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Memory and rain
Short story


April 26, 2005

Rain in San Francisco is similar to rain in Seattle, especially some place green like Funston Avenue where I live, but rain in Seattle belongs. Rain comes down in Seattle like the whole city has been waiting for it, waiting for it in a way that's just between the city and the rain, and that the people between the two can't understand. All they can do is get wet or not get wet.

Every city has something, something that goes back to before it was a city, and in Seattle it's rain. The rain has a relationship with the aspects of the city that came with the city and with the aspects that were always there. It looks like everything finds itself again when it rains, and it is because there is so much memory locked in the rain. The grass remembers what it is, a lover of rain. The lake remembers what it is, a home for it. The buildings and streets remember that they were built with rain in mind, by people whom the rain had gotten into.

I would remember something too, because so much of what I'd learned had been in the rain. I'd learned that rain was nothing to get mad at, for one thing. It had everything that a sunny day had, it just took a little more effort. I would wake up in the morning and on the news there would be days when our little corner of the country was the only place where it was raining. But I couldn't get mad at it because it was too true, it was too true and the puddles and the worms and the streetlights lighting up the rain in the dark were too true. It was the world, and the rain falling in it as usual was accepting of me, so I didn't think I shouldn't be accepting of it. There were things to get mad at if getting mad was your interest, and those things were there on sunny days too, which was why I didn't understand why a sunny day was a big deal.

I had to leave Seattle and come to a place where the sun was as natural as the rain had been there in order to understand it. When I first felt how it was to wake up in the morning and see the sun in the blue sky day after day, I thought that there was something unsustainable about it. I thought that whatever worth a sunny day had, it must get lost when it happened every day like that. But it had a worth outside of being something that came in between rain. It had a worth in the way it was just as accepting as the rain had been. It went with the city too well to do anything else. I had been worried that I would lose the memory of rain I had of Seattle because the sun that was accepting of me was the one thing that everybody wanted to accept and be accepted by.

But the city was the place where it belonged. It could be the sun in the morning coming up across the bay and giving a cleanness to even the dirtiest parts of the city, or the sun in the evening out over the ocean, easing everybody into the night, and either way, there was nothing wrong with an acceptance of the thing that everybody accepted. It was still your own, and it couldn't be what it was to you if it wasn't what it was to everybody. And when it fell, it could have whatever connotation they wanted it to have. It could have the connotation of the beach or the park to them and not that of a man sitting in his room all day trying to write, coming out and walking to the pool hall across the street for a cup of coffee, walking back across and saying hello to the sun at the end of the street, which was also the end of the land. It was the same thing as far as unlocking the memory of where we were.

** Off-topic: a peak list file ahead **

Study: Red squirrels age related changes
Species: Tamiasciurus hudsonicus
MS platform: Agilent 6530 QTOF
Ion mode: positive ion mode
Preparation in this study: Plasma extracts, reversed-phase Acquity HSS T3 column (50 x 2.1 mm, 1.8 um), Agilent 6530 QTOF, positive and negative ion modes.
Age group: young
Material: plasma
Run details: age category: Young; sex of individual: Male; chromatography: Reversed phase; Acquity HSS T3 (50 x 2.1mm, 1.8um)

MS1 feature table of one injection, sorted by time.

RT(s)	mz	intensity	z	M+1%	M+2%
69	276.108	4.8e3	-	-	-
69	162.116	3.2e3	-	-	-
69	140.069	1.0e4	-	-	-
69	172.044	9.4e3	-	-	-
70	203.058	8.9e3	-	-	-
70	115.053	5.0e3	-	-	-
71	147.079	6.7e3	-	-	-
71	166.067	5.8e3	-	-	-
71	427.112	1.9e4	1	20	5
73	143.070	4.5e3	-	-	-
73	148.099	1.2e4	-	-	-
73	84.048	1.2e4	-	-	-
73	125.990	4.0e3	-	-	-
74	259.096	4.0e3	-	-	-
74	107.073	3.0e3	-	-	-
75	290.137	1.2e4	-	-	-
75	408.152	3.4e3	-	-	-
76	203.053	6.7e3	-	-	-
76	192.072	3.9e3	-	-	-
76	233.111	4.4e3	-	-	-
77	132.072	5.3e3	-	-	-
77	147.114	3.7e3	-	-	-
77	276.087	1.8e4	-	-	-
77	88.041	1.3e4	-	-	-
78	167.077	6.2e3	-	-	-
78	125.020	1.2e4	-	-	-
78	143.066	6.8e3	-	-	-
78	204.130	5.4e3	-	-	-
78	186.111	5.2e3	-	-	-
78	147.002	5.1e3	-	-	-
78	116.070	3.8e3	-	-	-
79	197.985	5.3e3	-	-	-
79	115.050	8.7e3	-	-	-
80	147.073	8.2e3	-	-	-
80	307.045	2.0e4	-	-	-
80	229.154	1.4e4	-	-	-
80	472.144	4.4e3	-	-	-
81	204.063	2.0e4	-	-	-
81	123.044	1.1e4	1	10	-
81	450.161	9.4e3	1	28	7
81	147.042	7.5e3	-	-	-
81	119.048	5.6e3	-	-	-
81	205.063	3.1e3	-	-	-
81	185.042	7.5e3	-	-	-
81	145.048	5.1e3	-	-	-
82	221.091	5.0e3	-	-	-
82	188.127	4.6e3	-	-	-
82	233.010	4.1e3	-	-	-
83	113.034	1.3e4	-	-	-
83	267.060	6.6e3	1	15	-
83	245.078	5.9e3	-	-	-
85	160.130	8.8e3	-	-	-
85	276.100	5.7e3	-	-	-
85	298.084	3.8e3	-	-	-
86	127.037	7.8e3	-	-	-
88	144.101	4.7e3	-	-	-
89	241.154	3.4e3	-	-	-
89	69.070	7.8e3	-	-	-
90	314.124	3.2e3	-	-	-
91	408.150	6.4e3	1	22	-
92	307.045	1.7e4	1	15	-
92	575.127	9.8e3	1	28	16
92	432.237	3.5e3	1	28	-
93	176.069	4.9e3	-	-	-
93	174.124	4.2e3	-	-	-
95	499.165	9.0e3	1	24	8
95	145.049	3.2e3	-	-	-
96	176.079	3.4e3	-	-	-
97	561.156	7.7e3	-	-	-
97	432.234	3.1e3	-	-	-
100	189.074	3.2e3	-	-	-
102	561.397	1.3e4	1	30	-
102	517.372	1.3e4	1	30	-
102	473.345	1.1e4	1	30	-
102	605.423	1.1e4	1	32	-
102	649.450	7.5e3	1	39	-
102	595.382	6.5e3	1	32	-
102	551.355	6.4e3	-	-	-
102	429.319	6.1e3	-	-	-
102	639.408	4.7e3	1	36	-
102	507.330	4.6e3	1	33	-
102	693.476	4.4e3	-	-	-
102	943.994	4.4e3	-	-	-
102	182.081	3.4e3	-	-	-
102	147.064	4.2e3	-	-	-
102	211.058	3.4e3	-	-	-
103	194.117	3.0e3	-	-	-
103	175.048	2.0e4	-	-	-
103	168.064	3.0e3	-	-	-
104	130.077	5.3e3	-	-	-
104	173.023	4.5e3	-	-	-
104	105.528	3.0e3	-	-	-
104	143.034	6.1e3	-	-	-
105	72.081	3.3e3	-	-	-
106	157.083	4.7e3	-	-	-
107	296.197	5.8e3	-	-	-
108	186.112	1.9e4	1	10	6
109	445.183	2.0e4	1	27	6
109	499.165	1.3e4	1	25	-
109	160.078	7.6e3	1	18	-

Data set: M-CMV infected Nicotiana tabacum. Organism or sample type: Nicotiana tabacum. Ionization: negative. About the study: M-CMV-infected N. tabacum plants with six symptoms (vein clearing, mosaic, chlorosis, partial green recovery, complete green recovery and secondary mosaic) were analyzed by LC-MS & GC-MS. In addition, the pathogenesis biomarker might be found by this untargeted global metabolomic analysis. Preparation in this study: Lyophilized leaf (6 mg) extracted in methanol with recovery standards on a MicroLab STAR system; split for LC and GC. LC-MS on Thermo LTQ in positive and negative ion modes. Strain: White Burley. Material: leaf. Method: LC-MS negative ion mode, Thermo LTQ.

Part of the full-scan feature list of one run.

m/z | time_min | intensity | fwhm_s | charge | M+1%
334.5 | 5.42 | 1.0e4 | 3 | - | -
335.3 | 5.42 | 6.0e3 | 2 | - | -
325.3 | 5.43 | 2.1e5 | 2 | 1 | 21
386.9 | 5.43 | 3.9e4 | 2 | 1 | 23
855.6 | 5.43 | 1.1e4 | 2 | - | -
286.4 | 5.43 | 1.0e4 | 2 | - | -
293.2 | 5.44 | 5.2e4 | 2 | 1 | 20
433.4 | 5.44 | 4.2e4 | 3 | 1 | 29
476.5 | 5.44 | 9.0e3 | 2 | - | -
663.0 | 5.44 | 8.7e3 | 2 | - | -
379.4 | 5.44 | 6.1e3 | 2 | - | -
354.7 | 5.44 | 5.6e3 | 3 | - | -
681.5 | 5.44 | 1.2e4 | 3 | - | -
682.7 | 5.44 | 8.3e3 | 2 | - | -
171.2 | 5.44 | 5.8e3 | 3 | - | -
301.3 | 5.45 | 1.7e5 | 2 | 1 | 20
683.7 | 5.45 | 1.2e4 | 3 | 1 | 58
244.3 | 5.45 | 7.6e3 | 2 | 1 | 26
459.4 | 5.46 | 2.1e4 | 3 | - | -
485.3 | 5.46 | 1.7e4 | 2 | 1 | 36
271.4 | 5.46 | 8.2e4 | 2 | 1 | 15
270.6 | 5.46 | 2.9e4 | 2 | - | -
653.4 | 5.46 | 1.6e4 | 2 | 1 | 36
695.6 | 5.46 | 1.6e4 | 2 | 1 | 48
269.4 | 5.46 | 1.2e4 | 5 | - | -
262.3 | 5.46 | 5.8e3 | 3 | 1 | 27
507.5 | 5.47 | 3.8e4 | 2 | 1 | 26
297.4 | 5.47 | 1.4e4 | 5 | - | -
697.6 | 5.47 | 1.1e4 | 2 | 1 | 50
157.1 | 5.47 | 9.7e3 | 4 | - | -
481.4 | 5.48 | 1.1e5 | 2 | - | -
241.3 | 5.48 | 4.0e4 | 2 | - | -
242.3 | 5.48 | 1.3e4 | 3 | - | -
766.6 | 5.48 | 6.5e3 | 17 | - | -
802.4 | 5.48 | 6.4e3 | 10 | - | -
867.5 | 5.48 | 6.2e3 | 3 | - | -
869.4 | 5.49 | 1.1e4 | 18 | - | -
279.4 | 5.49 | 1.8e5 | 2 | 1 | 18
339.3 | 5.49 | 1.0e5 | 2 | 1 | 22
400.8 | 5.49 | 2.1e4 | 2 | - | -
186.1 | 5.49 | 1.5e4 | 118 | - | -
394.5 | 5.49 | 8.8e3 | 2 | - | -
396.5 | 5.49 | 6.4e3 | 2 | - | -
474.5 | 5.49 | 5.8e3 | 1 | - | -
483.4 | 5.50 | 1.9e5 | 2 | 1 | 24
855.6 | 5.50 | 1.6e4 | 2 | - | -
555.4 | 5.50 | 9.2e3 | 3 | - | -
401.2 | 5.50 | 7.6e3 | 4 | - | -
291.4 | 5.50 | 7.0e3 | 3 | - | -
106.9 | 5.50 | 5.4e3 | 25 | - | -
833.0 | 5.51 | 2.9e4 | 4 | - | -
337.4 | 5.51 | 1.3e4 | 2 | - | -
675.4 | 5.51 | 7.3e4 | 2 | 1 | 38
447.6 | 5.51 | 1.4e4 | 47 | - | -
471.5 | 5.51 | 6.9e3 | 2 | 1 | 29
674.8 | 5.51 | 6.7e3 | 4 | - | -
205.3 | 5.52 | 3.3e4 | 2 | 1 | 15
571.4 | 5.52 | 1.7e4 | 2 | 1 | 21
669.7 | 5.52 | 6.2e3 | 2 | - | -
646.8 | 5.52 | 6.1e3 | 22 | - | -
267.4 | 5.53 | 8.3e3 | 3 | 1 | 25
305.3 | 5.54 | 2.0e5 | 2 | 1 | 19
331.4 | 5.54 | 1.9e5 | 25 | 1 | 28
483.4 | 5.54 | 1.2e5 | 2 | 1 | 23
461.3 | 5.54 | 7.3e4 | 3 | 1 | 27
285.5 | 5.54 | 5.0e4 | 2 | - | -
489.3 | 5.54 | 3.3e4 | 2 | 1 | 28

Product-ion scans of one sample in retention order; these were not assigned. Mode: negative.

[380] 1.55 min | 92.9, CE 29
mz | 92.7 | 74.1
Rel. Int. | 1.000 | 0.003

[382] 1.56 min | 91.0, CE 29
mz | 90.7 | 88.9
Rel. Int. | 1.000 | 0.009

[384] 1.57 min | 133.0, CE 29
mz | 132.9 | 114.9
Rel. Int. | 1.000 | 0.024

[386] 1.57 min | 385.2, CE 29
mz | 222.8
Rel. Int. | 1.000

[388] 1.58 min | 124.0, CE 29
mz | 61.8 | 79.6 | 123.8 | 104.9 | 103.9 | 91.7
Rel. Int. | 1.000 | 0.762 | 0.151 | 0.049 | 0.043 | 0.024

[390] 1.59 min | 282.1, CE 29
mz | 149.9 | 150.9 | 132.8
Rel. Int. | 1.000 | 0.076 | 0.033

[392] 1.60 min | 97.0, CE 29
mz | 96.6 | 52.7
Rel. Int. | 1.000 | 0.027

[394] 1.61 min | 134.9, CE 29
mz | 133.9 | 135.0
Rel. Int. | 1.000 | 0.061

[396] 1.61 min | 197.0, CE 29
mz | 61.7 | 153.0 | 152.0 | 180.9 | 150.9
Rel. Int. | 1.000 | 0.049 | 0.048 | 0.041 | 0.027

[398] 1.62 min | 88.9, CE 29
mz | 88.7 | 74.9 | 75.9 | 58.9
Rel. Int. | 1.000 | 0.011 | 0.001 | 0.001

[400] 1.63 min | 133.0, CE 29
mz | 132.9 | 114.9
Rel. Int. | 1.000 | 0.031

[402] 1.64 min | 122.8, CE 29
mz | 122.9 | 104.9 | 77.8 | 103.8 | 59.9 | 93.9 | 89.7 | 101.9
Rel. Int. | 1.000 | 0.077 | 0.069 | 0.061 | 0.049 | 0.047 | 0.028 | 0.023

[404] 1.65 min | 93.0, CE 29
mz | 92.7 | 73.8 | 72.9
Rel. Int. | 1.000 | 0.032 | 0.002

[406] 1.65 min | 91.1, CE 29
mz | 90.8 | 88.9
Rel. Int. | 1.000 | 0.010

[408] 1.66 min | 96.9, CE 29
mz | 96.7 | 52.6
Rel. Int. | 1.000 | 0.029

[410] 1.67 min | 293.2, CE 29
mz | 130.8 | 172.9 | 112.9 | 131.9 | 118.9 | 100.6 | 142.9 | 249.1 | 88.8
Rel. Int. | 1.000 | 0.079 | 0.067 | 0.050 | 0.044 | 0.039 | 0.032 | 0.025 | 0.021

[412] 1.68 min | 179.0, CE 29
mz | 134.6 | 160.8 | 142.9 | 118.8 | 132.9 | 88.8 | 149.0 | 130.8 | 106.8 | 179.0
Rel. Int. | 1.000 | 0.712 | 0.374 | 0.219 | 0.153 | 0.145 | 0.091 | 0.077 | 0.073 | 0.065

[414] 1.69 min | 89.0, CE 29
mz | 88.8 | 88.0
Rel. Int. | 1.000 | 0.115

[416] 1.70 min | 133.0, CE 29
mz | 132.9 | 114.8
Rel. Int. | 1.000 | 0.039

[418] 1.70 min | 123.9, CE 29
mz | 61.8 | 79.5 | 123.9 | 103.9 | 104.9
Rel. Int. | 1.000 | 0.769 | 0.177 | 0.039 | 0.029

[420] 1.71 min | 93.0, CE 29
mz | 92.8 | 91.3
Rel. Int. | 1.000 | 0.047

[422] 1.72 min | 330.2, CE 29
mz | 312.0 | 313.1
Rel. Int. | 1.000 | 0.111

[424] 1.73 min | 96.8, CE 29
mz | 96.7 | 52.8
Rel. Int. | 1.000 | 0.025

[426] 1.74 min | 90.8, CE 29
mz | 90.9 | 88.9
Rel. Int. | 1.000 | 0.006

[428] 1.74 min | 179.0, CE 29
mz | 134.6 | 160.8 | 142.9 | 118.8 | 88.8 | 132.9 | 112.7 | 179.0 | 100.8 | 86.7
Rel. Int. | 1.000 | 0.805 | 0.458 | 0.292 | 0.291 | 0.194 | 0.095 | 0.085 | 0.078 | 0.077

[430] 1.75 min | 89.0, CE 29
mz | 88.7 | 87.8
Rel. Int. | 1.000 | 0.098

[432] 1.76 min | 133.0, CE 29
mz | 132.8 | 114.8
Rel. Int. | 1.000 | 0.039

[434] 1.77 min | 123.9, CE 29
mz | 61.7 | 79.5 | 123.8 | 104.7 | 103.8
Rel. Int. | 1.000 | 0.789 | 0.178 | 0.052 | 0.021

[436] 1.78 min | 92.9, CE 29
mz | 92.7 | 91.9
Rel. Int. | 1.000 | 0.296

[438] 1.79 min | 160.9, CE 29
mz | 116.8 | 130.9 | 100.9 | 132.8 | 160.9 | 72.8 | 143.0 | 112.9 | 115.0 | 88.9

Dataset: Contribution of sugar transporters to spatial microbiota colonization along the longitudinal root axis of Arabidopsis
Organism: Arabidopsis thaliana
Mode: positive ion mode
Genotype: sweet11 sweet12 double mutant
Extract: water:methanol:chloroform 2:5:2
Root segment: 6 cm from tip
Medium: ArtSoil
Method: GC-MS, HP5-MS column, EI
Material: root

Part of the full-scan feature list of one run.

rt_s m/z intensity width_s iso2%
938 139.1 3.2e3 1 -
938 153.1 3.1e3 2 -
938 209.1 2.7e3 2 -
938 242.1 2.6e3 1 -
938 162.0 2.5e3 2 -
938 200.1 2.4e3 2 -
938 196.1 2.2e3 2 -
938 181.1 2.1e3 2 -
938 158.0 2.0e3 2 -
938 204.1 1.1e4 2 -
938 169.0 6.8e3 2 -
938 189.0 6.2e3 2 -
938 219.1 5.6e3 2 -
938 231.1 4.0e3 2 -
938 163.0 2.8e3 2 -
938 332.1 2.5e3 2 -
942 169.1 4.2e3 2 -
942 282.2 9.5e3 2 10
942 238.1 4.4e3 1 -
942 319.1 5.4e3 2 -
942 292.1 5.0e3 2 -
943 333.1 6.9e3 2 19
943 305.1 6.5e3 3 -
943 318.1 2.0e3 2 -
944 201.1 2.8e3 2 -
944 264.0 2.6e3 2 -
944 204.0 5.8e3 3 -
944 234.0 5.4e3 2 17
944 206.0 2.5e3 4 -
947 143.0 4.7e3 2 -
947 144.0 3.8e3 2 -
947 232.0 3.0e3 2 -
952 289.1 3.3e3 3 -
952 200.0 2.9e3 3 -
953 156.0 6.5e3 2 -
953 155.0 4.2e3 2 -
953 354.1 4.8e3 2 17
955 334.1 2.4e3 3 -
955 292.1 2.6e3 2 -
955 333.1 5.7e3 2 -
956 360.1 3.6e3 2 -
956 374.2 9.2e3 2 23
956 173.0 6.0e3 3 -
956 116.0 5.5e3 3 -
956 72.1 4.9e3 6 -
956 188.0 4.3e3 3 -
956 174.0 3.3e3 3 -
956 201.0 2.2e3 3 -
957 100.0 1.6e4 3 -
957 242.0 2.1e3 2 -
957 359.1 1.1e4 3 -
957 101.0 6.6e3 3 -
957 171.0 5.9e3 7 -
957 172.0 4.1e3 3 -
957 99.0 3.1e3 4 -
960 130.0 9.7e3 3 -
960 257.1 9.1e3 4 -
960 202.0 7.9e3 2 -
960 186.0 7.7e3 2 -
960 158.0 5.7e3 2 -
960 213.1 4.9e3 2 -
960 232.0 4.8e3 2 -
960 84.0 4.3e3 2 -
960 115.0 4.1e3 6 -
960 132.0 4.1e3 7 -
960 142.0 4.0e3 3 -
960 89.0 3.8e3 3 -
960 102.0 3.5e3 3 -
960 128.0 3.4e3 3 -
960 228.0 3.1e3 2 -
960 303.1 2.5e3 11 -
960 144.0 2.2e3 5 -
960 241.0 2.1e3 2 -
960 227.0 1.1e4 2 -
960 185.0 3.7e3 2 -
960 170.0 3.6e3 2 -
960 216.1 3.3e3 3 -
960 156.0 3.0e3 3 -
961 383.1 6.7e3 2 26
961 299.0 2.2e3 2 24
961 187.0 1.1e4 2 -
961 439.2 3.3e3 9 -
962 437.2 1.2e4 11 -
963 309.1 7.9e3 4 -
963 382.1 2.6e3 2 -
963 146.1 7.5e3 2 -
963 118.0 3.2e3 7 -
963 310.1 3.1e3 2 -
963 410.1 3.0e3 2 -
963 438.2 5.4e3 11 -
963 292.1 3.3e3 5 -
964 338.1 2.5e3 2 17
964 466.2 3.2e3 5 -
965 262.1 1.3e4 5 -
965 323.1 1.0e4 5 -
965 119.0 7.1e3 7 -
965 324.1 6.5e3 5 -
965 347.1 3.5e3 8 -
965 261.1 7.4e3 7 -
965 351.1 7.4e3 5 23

But it had been a great thrill to have come to understand that I was part of a place in a place where rain was how I came to understand it, because it was an understanding that I came to on my own. There were no stories and dreams about rain the way there were about the sun. I had to get my stories and dreams a little less from people and a little more from plants and trees, which looked like they had some good ones. I had to get them from myself, and when I did, it proved something I had been suspecting for a while, that one person could believe in a gray sky the way the whole world believed in a blue one. It wasn't any grayer of a belief, because that sky had shaped me, and any notions of the peace that I was after had come under it. It could make a blue sky seem too simple, too easily understood, and I didn't have anything against it, I just needed some peace and quiet in order to find out who I was, and I couldn't do it when it was sunny and everybody was trying to do that.

I was glad to live somewhere where the rain could make that effort seem solitary, because it was solitary. But after a while, I felt like I had gotten all I could get out of it. I liked rain because it was a good thing to have around while exploring solitude. It could make it seem like that was what the world was exploring too. But I knew that I would be doing that wherever I was. Rain was good for a boy because a boy wants to think that nobody understands him, and if he sees something in the rain that nobody else does, then that seems to prove it. But I began wanting to have everybody understand me when I began to write, and there was nothing wrong with the sun because a writer's premise is that they already understand him. They're out there walking around on the sunniest day ever understanding him, all they need is the book, and he has to find the book in that day, and he can have an easier time finding it having had a lot of practice finding it in the rainy ones.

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